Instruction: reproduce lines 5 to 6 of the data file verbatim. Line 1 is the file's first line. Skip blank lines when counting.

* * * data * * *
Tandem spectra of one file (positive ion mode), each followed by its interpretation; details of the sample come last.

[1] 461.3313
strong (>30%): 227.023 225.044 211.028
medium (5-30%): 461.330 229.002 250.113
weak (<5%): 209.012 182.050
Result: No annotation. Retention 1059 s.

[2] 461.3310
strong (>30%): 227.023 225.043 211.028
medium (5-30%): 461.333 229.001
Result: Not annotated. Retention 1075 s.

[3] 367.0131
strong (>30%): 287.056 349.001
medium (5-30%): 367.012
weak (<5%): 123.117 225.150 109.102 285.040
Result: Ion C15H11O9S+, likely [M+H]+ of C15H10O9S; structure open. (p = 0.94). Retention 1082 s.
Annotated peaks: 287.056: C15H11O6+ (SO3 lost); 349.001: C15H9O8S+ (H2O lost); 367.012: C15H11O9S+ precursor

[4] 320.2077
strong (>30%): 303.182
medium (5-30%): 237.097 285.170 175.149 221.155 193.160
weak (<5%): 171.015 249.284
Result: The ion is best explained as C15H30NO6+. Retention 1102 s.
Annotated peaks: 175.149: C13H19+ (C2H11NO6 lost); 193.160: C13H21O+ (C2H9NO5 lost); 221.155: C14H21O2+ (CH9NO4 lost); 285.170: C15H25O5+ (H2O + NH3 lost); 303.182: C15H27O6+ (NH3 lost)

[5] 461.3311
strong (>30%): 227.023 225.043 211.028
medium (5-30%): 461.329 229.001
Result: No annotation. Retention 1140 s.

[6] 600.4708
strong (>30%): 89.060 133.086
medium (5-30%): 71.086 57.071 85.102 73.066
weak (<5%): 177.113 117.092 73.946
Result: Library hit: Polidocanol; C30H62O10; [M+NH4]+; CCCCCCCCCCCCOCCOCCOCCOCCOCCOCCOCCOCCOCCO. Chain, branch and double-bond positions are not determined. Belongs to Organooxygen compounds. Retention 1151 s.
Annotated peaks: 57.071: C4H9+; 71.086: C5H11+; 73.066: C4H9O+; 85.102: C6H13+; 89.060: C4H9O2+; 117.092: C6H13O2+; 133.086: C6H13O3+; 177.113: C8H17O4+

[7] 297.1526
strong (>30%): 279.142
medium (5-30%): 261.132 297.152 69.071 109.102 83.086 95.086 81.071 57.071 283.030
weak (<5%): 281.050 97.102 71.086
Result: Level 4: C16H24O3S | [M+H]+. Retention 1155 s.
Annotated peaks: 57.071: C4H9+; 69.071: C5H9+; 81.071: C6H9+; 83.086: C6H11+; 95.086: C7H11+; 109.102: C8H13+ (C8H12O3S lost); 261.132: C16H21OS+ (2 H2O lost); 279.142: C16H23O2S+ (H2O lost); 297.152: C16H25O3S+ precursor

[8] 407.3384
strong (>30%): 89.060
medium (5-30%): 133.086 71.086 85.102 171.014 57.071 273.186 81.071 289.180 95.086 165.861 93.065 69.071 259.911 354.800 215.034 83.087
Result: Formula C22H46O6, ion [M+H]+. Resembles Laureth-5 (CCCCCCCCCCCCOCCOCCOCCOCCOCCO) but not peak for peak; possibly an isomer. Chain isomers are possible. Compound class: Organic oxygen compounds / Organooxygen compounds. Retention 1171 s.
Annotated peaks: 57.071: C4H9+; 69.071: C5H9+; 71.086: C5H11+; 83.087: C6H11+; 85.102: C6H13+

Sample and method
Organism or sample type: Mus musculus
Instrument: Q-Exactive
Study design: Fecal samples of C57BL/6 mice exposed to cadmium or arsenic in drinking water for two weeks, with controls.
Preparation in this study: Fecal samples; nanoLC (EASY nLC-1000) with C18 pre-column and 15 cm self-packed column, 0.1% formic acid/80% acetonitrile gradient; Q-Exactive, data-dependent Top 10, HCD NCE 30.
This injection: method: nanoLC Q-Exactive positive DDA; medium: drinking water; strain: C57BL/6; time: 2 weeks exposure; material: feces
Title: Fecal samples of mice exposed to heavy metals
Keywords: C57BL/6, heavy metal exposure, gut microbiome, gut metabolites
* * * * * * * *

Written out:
weak (<5%): 209.012 182.050
Result: No annotation. Retention 1059 s.